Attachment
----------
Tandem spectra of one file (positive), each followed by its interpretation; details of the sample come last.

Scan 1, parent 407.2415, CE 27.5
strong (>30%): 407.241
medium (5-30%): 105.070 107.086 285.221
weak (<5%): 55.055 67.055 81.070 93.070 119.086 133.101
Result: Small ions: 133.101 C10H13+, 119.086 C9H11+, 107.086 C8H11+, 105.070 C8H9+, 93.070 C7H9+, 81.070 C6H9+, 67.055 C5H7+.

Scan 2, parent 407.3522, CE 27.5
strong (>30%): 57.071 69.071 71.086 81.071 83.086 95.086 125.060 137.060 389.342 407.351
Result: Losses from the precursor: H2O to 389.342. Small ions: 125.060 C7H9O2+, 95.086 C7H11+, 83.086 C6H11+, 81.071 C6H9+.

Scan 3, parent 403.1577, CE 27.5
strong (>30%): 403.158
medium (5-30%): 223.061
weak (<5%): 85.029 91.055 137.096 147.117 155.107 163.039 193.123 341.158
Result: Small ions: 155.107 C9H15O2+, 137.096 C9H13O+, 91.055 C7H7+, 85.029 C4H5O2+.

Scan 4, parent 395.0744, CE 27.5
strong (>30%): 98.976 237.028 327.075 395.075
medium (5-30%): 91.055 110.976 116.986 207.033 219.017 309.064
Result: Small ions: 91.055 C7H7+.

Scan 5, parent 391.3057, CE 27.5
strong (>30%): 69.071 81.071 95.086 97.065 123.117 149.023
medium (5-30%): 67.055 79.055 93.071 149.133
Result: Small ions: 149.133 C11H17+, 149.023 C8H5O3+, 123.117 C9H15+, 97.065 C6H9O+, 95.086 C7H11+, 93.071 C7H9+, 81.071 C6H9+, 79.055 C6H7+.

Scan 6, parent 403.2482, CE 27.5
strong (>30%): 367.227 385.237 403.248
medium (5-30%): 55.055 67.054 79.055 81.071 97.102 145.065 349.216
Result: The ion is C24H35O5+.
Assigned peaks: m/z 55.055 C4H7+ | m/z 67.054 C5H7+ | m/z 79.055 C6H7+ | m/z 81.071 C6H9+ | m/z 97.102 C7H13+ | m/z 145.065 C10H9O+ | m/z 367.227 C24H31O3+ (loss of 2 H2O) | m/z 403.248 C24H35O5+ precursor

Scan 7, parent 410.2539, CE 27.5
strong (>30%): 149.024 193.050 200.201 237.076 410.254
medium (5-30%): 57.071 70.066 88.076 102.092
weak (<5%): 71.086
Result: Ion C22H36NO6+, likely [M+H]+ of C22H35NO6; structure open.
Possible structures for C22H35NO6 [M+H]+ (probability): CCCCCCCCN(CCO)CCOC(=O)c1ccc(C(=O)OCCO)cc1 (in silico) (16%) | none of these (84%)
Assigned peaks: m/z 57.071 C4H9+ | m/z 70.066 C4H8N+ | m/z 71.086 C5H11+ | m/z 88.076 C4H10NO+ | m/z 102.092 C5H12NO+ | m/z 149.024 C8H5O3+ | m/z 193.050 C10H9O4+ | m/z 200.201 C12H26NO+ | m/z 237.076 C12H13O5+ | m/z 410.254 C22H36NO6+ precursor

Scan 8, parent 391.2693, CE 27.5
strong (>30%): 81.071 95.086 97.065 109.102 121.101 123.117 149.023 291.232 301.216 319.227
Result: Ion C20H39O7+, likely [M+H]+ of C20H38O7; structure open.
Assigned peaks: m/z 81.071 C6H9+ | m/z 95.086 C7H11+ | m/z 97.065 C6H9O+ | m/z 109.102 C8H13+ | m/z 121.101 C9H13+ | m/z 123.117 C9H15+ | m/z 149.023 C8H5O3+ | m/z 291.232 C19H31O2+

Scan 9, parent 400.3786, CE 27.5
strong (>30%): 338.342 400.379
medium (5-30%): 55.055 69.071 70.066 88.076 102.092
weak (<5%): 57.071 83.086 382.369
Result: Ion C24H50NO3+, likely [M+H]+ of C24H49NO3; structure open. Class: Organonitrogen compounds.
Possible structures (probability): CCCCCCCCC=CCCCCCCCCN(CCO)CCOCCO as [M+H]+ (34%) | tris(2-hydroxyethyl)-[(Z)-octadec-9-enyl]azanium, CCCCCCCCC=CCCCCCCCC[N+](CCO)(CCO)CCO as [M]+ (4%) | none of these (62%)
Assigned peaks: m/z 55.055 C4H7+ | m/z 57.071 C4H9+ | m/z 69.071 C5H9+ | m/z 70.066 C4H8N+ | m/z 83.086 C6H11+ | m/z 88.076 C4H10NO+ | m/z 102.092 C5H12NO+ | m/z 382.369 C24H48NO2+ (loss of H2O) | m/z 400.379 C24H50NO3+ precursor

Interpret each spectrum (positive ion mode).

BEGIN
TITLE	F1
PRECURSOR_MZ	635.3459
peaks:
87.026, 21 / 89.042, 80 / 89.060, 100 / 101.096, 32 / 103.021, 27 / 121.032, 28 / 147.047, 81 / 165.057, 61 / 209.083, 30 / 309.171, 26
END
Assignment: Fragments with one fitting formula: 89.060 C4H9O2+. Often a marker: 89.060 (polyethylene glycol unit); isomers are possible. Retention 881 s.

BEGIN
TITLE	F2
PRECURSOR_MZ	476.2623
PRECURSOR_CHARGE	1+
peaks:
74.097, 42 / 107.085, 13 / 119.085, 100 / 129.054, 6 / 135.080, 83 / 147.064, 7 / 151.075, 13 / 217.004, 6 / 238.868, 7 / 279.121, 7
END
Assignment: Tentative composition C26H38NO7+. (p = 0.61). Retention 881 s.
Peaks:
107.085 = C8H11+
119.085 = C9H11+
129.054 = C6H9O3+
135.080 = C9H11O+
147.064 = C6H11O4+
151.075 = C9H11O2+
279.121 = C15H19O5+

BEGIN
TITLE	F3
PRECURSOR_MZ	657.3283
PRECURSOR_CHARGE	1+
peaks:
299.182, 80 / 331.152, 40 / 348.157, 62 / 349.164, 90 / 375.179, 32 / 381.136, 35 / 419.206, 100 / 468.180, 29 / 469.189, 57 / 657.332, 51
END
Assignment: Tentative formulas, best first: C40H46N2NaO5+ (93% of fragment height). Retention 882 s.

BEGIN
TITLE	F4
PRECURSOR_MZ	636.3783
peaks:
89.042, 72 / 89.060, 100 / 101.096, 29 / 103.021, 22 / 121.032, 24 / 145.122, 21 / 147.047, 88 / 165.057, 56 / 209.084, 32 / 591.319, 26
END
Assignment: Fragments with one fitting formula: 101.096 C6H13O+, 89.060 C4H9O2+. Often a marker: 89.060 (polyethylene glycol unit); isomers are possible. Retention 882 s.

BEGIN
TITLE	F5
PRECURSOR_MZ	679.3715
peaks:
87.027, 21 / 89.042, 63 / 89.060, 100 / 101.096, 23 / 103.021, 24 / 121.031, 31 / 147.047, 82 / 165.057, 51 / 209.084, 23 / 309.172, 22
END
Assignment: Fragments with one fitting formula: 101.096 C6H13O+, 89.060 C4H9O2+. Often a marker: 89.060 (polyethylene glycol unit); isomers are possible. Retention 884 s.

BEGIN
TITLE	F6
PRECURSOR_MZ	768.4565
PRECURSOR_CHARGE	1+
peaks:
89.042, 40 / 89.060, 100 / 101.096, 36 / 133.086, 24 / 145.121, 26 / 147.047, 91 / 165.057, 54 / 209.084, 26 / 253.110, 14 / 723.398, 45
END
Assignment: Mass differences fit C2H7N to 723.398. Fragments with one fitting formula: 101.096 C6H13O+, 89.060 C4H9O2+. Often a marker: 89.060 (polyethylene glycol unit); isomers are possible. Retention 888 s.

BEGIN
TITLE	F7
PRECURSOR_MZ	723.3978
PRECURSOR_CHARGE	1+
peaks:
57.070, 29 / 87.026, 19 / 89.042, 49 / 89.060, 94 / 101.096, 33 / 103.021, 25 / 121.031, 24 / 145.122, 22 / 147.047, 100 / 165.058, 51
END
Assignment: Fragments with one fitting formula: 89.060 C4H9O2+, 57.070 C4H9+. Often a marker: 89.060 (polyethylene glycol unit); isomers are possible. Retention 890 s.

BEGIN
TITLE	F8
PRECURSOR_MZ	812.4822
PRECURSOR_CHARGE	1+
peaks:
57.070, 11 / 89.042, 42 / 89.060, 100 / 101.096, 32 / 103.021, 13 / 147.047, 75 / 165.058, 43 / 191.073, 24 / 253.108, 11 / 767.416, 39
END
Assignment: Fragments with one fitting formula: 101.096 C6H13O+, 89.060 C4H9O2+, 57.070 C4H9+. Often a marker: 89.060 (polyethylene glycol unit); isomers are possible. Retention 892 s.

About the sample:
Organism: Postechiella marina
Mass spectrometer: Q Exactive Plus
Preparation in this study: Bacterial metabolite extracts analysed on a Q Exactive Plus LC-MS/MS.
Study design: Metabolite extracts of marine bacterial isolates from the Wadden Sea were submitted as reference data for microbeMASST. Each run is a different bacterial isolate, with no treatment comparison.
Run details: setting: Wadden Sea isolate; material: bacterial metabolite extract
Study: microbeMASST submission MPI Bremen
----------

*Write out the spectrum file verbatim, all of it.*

Tandem spectra of one file (positive), each followed by its interpretation; details of the sample come last.

Scan 1, parent 407.2415, CE 27.5
strong (>30%): 407.241
medium (5-30%): 105.070 107.086 285.221
weak (<5%): 55.055 67.055 81.070 93.070 119.086 133.101
Result: Small ions: 133.101 C10H13+, 119.086 C9H11+, 107.086 C8H11+, 105.070 C8H9+, 93.070 C7H9+, 81.070 C6H9+, 67.055 C5H7+.

Scan 2, parent 407.3522, CE 27.5
strong (>30%): 57.071 69.071 71.086 81.071 83.086 95.086 125.060 137.060 389.342 407.351
Result: Losses from the precursor: H2O to 389.342. Small ions: 125.060 C7H9O2+, 95.086 C7H11+, 83.086 C6H11+, 81.071 C6H9+.

Scan 3, parent 403.1577, CE 27.5
strong (>30%): 403.158
medium (5-30%): 223.061
weak (<5%): 85.029 91.055 137.096 147.117 155.107 163.039 193.123 341.158
Result: Small ions: 155.107 C9H15O2+, 137.096 C9H13O+, 91.055 C7H7+, 85.029 C4H5O2+.

Scan 4, parent 395.0744, CE 27.5
strong (>30%): 98.976 237.028 327.075 395.075
medium (5-30%): 91.055 110.976 116.986 207.033 219.017 309.064
Result: Small ions: 91.055 C7H7+.

Scan 5, parent 391.3057, CE 27.5
strong (>30%): 69.071 81.071 95.086 97.065 123.117 149.023
medium (5-30%): 67.055 79.055 93.071 149.133
Result: Small ions: 149.133 C11H17+, 149.023 C8H5O3+, 123.117 C9H15+, 97.065 C6H9O+, 95.086 C7H11+, 93.071 C7H9+, 81.071 C6H9+, 79.055 C6H7+.

Scan 6, parent 403.2482, CE 27.5
strong (>30%): 367.227 385.237 403.248
medium (5-30%): 55.055 67.054 79.055 81.071 97.102 145.065 349.216
Result: The ion is C24H35O5+.
Assigned peaks: m/z 55.055 C4H7+ | m/z 67.054 C5H7+ | m/z 79.055 C6H7+ | m/z 81.071 C6H9+ | m/z 97.102 C7H13+ | m/z 145.065 C10H9O+ | m/z 367.227 C24H31O3+ (loss of 2 H2O) | m/z 403.248 C24H35O5+ precursor

Scan 7, parent 410.2539, CE 27.5
strong (>30%): 149.024 193.050 200.201 237.076 410.254
medium (5-30%): 57.071 70.066 88.076 102.092
weak (<5%): 71.086
Result: Ion C22H36NO6+, likely [M+H]+ of C22H35NO6; structure open.
Possible structures for C22H35NO6 [M+H]+ (probability): CCCCCCCCN(CCO)CCOC(=O)c1ccc(C(=O)OCCO)cc1 (in silico) (16%) | none of these (84%)
Assigned peaks: m/z 57.071 C4H9+ | m/z 70.066 C4H8N+ | m/z 71.086 C5H11+ | m/z 88.076 C4H10NO+ | m/z 102.092 C5H12NO+ | m/z 149.024 C8H5O3+ | m/z 193.050 C10H9O4+ | m/z 200.201 C12H26NO+ | m/z 237.076 C12H13O5+ | m/z 410.254 C22H36NO6+ precursor

Scan 8, parent 391.2693, CE 27.5
strong (>30%): 81.071 95.086 97.065 109.102 121.101 123.117 149.023 291.232 301.216 319.227
Result: Ion C20H39O7+, likely [M+H]+ of C20H38O7; structure open.
Assigned peaks: m/z 81.071 C6H9+ | m/z 95.086 C7H11+ | m/z 97.065 C6H9O+ | m/z 109.102 C8H13+ | m/z 121.101 C9H13+ | m/z 123.117 C9H15+ | m/z 149.023 C8H5O3+ | m/z 291.232 C19H31O2+

Scan 9, parent 400.3786, CE 27.5
strong (>30%): 338.342 400.379
medium (5-30%): 55.055 69.071 70.066 88.076 102.092
weak (<5%): 57.071 83.086 382.369
Result: Ion C24H50NO3+, likely [M+H]+ of C24H49NO3; structure open. Class: Organonitrogen compounds.
Possible structures (probability): CCCCCCCCC=CCCCCCCCCN(CCO)CCOCCO as [M+H]+ (34%) | tris(2-hydroxyethyl)-[(Z)-octadec-9-enyl]azanium, CCCCCCCCC=CCCCCCCCC[N+](CCO)(CCO)CCO as [M]+ (4%) | none of these (62%)
Assigned peaks: m/z 55.055 C4H7+ | m/z 57.071 C4H9+ | m/z 69.071 C5H9+ | m/z 70.066 C4H8N+ | m/z 83.086 C6H11+ | m/z 88.076 C4H10NO+ | m/z 102.092 C5H12NO+ | m/z 382.369 C24H48NO2+ (loss of H2O) | m/z 400.379 C24H50NO3+ precursor

Interpret each spectrum (positive ion mode).

BEGIN
TITLE	F1
PRECURSOR_MZ	635.3459
peaks:
87.026, 21 / 89.042, 80 / 89.060, 100 / 101.096, 32 / 103.021, 27 / 121.032, 28 / 147.047, 81 / 165.057, 61 / 209.083, 30 / 309.171, 26
END
Assignment: Fragments with one fitting formula: 89.060 C4H9O2+. Often a marker: 89.060 (polyethylene glycol unit); isomers are possible. Retention 881 s.

BEGIN
TITLE	F2
PRECURSOR_MZ	476.2623
PRECURSOR_CHARGE	1+
peaks:
74.097, 42 / 107.085, 13 / 119.085, 100 / 129.054, 6 / 135.080, 83 / 147.064, 7 / 151.075, 13 / 217.004, 6 / 238.868, 7 / 279.121, 7
END
Assignment: Tentative composition C26H38NO7+. (p = 0.61). Retention 881 s.
Peaks:
107.085 = C8H11+
119.085 = C9H11+
129.054 = C6H9O3+
135.080 = C9H11O+
147.064 = C6H11O4+
151.075 = C9H11O2+
279.121 = C15H19O5+

BEGIN
TITLE	F3
PRECURSOR_MZ	657.3283
PRECURSOR_CHARGE	1+
peaks:
299.182, 80 / 331.152, 40 / 348.157, 62 / 349.164, 90 / 375.179, 32 / 381.136, 35 / 419.206, 100 / 468.180, 29 / 469.189, 57 / 657.332, 51
END
Assignment: Tentative formulas, best first: C40H46N2NaO5+ (93% of fragment height). Retention 882 s.

BEGIN
TITLE	F4
PRECURSOR_MZ	636.3783
peaks:
89.042, 72 / 89.060, 100 / 101.096, 29 / 103.021, 22 / 121.032, 24 / 145.122, 21 / 147.047, 88 / 165.057, 56 / 209.084, 32 / 591.319, 26
END
Assignment: Fragments with one fitting formula: 101.096 C6H13O+, 89.060 C4H9O2+. Often a marker: 89.060 (polyethylene glycol unit); isomers are possible. Retention 882 s.

BEGIN
TITLE	F5
PRECURSOR_MZ	679.3715
peaks:
87.027, 21 / 89.042, 63 / 89.060, 100 / 101.096, 23 / 103.021, 24 / 121.031, 31 / 147.047, 82 / 165.057, 51 / 209.084, 23 / 309.172, 22
END
Assignment: Fragments with one fitting formula: 101.096 C6H13O+, 89.060 C4H9O2+. Often a marker: 89.060 (polyethylene glycol unit); isomers are possible. Retention 884 s.

BEGIN
TITLE	F6
PRECURSOR_MZ	768.4565
PRECURSOR_CHARGE	1+
peaks:
89.042, 40 / 89.060, 100 / 101.096, 36 / 133.086, 24 / 145.121, 26 / 147.047, 91 / 165.057, 54 / 209.084, 26 / 253.110, 14 / 723.398, 45
END
Assignment: Mass differences fit C2H7N to 723.398. Fragments with one fitting formula: 101.096 C6H13O+, 89.060 C4H9O2+. Often a marker: 89.060 (polyethylene glycol unit); isomers are possible. Retention 888 s.

BEGIN
TITLE	F7
PRECURSOR_MZ	723.3978
PRECURSOR_CHARGE	1+
peaks:
57.070, 29 / 87.026, 19 / 89.042, 49 / 89.060, 94 / 101.096, 33 / 103.021, 25 / 121.031, 24 / 145.122, 22 / 147.047, 100 / 165.058, 51
END
Assignment: Fragments with one fitting formula: 89.060 C4H9O2+, 57.070 C4H9+. Often a marker: 89.060 (polyethylene glycol unit); isomers are possible. Retention 890 s.

BEGIN
TITLE	F8
PRECURSOR_MZ	812.4822
PRECURSOR_CHARGE	1+
peaks:
57.070, 11 / 89.042, 42 / 89.060, 100 / 101.096, 32 / 103.021, 13 / 147.047, 75 / 165.058, 43 / 191.073, 24 / 253.108, 11 / 767.416, 39
END
Assignment: Fragments with one fitting formula: 101.096 C6H13O+, 89.060 C4H9O2+, 57.070 C4H9+. Often a marker: 89.060 (polyethylene glycol unit); isomers are possible. Retention 892 s.

About the sample:
Organism: Postechiella marina
Mass spectrometer: Q Exactive Plus
Preparation in this study: Bacterial metabolite extracts analysed on a Q Exactive Plus LC-MS/MS.
Study design: Metabolite extracts of marine bacterial isolates from the Wadden Sea were submitted as reference data for microbeMASST. Each run is a different bacterial isolate, with no treatment comparison.
Run details: setting: Wadden Sea isolate; material: bacterial metabolite extract
Study: microbeMASST submission MPI Bremen